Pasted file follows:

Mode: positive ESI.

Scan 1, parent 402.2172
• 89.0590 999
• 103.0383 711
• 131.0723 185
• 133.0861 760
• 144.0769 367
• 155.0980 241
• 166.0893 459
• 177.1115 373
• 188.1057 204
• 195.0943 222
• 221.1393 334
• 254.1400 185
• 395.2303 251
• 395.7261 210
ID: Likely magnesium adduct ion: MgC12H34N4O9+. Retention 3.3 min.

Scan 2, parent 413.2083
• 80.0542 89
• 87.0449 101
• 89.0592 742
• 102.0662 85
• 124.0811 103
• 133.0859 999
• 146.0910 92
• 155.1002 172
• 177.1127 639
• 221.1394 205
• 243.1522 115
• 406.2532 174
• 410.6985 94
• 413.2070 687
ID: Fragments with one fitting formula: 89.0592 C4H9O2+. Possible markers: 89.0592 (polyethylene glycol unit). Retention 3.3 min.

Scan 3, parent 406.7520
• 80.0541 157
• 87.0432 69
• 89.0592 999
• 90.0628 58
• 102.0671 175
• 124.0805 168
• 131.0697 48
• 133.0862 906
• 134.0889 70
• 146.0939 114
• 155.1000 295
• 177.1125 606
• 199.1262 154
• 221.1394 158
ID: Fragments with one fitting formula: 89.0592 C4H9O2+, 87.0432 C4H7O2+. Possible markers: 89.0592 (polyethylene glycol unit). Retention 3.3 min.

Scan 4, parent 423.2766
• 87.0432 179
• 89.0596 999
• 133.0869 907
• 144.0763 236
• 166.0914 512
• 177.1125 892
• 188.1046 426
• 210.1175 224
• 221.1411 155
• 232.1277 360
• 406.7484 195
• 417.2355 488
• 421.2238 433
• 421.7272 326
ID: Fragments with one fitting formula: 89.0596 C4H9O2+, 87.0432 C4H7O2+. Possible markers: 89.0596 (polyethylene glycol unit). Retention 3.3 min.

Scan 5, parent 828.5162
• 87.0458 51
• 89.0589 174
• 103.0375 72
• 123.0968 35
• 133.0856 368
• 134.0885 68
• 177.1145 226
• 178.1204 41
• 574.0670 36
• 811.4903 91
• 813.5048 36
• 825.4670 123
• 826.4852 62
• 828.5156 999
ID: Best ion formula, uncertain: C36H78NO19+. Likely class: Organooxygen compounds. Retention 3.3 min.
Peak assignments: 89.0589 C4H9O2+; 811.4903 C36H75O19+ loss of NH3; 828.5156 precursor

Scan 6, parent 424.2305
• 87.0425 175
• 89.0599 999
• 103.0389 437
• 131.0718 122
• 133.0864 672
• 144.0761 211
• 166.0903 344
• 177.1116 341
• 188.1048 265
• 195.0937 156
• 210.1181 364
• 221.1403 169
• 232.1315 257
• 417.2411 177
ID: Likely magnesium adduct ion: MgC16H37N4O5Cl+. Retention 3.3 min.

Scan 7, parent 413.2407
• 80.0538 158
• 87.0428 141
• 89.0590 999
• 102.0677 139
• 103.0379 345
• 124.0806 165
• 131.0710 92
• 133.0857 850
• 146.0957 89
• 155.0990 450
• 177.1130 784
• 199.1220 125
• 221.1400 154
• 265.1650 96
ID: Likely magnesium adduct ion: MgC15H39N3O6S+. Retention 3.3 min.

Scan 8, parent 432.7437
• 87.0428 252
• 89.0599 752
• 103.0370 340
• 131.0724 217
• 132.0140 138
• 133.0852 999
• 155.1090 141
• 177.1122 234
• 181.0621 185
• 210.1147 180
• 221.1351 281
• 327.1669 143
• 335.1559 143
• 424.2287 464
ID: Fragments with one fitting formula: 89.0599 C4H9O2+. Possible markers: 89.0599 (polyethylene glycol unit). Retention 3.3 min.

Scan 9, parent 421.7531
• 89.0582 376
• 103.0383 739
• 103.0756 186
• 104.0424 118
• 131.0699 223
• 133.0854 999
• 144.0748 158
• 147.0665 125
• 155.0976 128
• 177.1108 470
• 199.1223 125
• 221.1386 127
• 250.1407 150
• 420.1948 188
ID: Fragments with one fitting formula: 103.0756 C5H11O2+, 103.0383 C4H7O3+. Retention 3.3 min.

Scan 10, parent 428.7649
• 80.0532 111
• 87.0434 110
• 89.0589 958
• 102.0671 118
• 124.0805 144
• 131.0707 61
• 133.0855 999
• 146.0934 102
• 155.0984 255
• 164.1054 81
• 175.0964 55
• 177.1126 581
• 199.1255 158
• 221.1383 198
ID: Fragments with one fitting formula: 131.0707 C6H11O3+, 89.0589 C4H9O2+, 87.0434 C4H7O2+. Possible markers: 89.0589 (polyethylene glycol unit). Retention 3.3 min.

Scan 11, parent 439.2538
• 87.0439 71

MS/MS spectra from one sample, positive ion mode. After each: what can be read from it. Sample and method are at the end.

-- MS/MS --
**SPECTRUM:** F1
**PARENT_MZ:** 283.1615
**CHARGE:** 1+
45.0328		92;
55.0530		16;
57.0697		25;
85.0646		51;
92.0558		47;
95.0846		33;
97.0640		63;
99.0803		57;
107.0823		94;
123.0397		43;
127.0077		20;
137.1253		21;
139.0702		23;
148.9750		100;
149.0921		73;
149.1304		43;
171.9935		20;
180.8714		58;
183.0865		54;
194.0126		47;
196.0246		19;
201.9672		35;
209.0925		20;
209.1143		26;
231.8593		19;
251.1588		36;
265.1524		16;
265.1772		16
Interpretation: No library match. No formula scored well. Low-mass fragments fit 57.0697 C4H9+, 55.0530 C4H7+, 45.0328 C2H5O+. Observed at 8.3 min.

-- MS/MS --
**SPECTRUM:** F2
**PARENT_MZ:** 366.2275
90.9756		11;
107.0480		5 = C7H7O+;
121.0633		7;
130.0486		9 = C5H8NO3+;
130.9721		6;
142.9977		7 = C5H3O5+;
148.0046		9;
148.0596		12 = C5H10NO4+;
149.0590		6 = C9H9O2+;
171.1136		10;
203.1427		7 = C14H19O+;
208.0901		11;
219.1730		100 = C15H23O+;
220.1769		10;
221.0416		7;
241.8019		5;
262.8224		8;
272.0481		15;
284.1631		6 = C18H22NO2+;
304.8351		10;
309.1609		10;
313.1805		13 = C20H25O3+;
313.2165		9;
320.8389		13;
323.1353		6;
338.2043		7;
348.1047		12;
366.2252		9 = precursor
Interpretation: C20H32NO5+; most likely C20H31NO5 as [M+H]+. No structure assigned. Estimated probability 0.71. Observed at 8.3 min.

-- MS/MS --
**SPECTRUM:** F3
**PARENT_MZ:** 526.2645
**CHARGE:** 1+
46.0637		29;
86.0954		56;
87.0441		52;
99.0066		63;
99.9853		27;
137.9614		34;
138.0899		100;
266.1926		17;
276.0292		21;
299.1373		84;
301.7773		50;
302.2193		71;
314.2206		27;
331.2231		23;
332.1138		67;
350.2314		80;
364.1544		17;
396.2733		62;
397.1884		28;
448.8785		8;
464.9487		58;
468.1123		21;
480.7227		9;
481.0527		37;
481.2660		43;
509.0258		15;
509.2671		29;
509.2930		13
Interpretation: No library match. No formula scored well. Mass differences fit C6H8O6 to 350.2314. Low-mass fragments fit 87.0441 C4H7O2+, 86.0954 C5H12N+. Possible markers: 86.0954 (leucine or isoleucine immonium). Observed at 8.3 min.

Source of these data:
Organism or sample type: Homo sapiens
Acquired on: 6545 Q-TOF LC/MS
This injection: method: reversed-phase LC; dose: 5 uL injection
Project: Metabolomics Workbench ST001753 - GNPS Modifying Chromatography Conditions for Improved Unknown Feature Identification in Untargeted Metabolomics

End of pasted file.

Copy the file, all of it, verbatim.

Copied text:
Mode: positive ESI.

Scan 1, parent 402.2172
• 89.0590 999
• 103.0383 711
• 131.0723 185
• 133.0861 760
• 144.0769 367
• 155.0980 241
• 166.0893 459
• 177.1115 373
• 188.1057 204
• 195.0943 222
• 221.1393 334
• 254.1400 185
• 395.2303 251
• 395.7261 210
ID: Likely magnesium adduct ion: MgC12H34N4O9+. Retention 3.3 min.

Scan 2, parent 413.2083
• 80.0542 89
• 87.0449 101
• 89.0592 742
• 102.0662 85
• 124.0811 103
• 133.0859 999
• 146.0910 92
• 155.1002 172
• 177.1127 639
• 221.1394 205
• 243.1522 115
• 406.2532 174
• 410.6985 94
• 413.2070 687
ID: Fragments with one fitting formula: 89.0592 C4H9O2+. Possible markers: 89.0592 (polyethylene glycol unit). Retention 3.3 min.

Scan 3, parent 406.7520
• 80.0541 157
• 87.0432 69
• 89.0592 999
• 90.0628 58
• 102.0671 175
• 124.0805 168
• 131.0697 48
• 133.0862 906
• 134.0889 70
• 146.0939 114
• 155.1000 295
• 177.1125 606
• 199.1262 154
• 221.1394 158
ID: Fragments with one fitting formula: 89.0592 C4H9O2+, 87.0432 C4H7O2+. Possible markers: 89.0592 (polyethylene glycol unit). Retention 3.3 min.

Scan 4, parent 423.2766
• 87.0432 179
• 89.0596 999
• 133.0869 907
• 144.0763 236
• 166.0914 512
• 177.1125 892
• 188.1046 426
• 210.1175 224
• 221.1411 155
• 232.1277 360
• 406.7484 195
• 417.2355 488
• 421.2238 433
• 421.7272 326
ID: Fragments with one fitting formula: 89.0596 C4H9O2+, 87.0432 C4H7O2+. Possible markers: 89.0596 (polyethylene glycol unit). Retention 3.3 min.

Scan 5, parent 828.5162
• 87.0458 51
• 89.0589 174
• 103.0375 72
• 123.0968 35
• 133.0856 368
• 134.0885 68
• 177.1145 226
• 178.1204 41
• 574.0670 36
• 811.4903 91
• 813.5048 36
• 825.4670 123
• 826.4852 62
• 828.5156 999
ID: Best ion formula, uncertain: C36H78NO19+. Likely class: Organooxygen compounds. Retention 3.3 min.
Peak assignments: 89.0589 C4H9O2+; 811.4903 C36H75O19+ loss of NH3; 828.5156 precursor

Scan 6, parent 424.2305
• 87.0425 175
• 89.0599 999
• 103.0389 437
• 131.0718 122
• 133.0864 672
• 144.0761 211
• 166.0903 344
• 177.1116 341
• 188.1048 265
• 195.0937 156
• 210.1181 364
• 221.1403 169
• 232.1315 257
• 417.2411 177
ID: Likely magnesium adduct ion: MgC16H37N4O5Cl+. Retention 3.3 min.

Scan 7, parent 413.2407
• 80.0538 158
• 87.0428 141
• 89.0590 999
• 102.0677 139
• 103.0379 345
• 124.0806 165
• 131.0710 92
• 133.0857 850
• 146.0957 89
• 155.0990 450
• 177.1130 784
• 199.1220 125
• 221.1400 154
• 265.1650 96
ID: Likely magnesium adduct ion: MgC15H39N3O6S+. Retention 3.3 min.

Scan 8, parent 432.7437
• 87.0428 252
• 89.0599 752
• 103.0370 340
• 131.0724 217
• 132.0140 138
• 133.0852 999
• 155.1090 141
• 177.1122 234
• 181.0621 185
• 210.1147 180
• 221.1351 281
• 327.1669 143
• 335.1559 143
• 424.2287 464
ID: Fragments with one fitting formula: 89.0599 C4H9O2+. Possible markers: 89.0599 (polyethylene glycol unit). Retention 3.3 min.

Scan 9, parent 421.7531
• 89.0582 376
• 103.0383 739
• 103.0756 186
• 104.0424 118
• 131.0699 223
• 133.0854 999
• 144.0748 158
• 147.0665 125
• 155.0976 128
• 177.1108 470
• 199.1223 125
• 221.1386 127
• 250.1407 150
• 420.1948 188
ID: Fragments with one fitting formula: 103.0756 C5H11O2+, 103.0383 C4H7O3+. Retention 3.3 min.

Scan 10, parent 428.7649
• 80.0532 111
• 87.0434 110
• 89.0589 958
• 102.0671 118
• 124.0805 144
• 131.0707 61
• 133.0855 999
• 146.0934 102
• 155.0984 255
• 164.1054 81
• 175.0964 55
• 177.1126 581
• 199.1255 158
• 221.1383 198
ID: Fragments with one fitting formula: 131.0707 C6H11O3+, 89.0589 C4H9O2+, 87.0434 C4H7O2+. Possible markers: 89.0589 (polyethylene glycol unit). Retention 3.3 min.

Scan 11, parent 439.2538
• 87.0439 71

MS/MS spectra from one sample, positive ion mode. After each: what can be read from it. Sample and method are at the end.

-- MS/MS --
**SPECTRUM:** F1
**PARENT_MZ:** 283.1615
**CHARGE:** 1+
45.0328		92;
55.0530		16;
57.0697		25;
85.0646		51;
92.0558		47;
95.0846		33;
97.0640		63;
99.0803		57;
107.0823		94;
123.0397		43;
127.0077		20;
137.1253		21;
139.0702		23;
148.9750		100;
149.0921		73;
149.1304		43;
171.9935		20;
180.8714		58;
183.0865		54;
194.0126		47;
196.0246		19;
201.9672		35;
209.0925		20;
209.1143		26;
231.8593		19;
251.1588		36;
265.1524		16;
265.1772		16
Interpretation: No library match. No formula scored well. Low-mass fragments fit 57.0697 C4H9+, 55.0530 C4H7+, 45.0328 C2H5O+. Observed at 8.3 min.

-- MS/MS --
**SPECTRUM:** F2
**PARENT_MZ:** 366.2275
90.9756		11;
107.0480		5 = C7H7O+;
121.0633		7;
130.0486		9 = C5H8NO3+;
130.9721		6;
142.9977		7 = C5H3O5+;
148.0046		9;
148.0596		12 = C5H10NO4+;
149.0590		6 = C9H9O2+;
171.1136		10;
203.1427		7 = C14H19O+;
208.0901		11;
219.1730		100 = C15H23O+;
220.1769		10;
221.0416		7;
241.8019		5;
262.8224		8;
272.0481		15;
284.1631		6 = C18H22NO2+;
304.8351		10;
309.1609		10;
313.1805		13 = C20H25O3+;
313.2165		9;
320.8389		13;
323.1353		6;
338.2043		7;
348.1047		12;
366.2252		9 = precursor
Interpretation: C20H32NO5+; most likely C20H31NO5 as [M+H]+. No structure assigned. Estimated probability 0.71. Observed at 8.3 min.

-- MS/MS --
**SPECTRUM:** F3
**PARENT_MZ:** 526.2645
**CHARGE:** 1+
46.0637		29;
86.0954		56;
87.0441		52;
99.0066		63;
99.9853		27;
137.9614		34;
138.0899		100;
266.1926		17;
276.0292		21;
299.1373		84;
301.7773		50;
302.2193		71;
314.2206		27;
331.2231		23;
332.1138		67;
350.2314		80;
364.1544		17;
396.2733		62;
397.1884		28;
448.8785		8;
464.9487		58;
468.1123		21;
480.7227		9;
481.0527		37;
481.2660		43;
509.0258		15;
509.2671		29;
509.2930		13
Interpretation: No library match. No formula scored well. Mass differences fit C6H8O6 to 350.2314. Low-mass fragments fit 87.0441 C4H7O2+, 86.0954 C5H12N+. Possible markers: 86.0954 (leucine or isoleucine immonium). Observed at 8.3 min.

Source of these data:
Organism or sample type: Homo sapiens
Acquired on: 6545 Q-TOF LC/MS
This injection: method: reversed-phase LC; dose: 5 uL injection
Project: Metabolomics Workbench ST001753 - GNPS Modifying Chromatography Conditions for Improved Unknown Feature Identification in Untargeted Metabolomics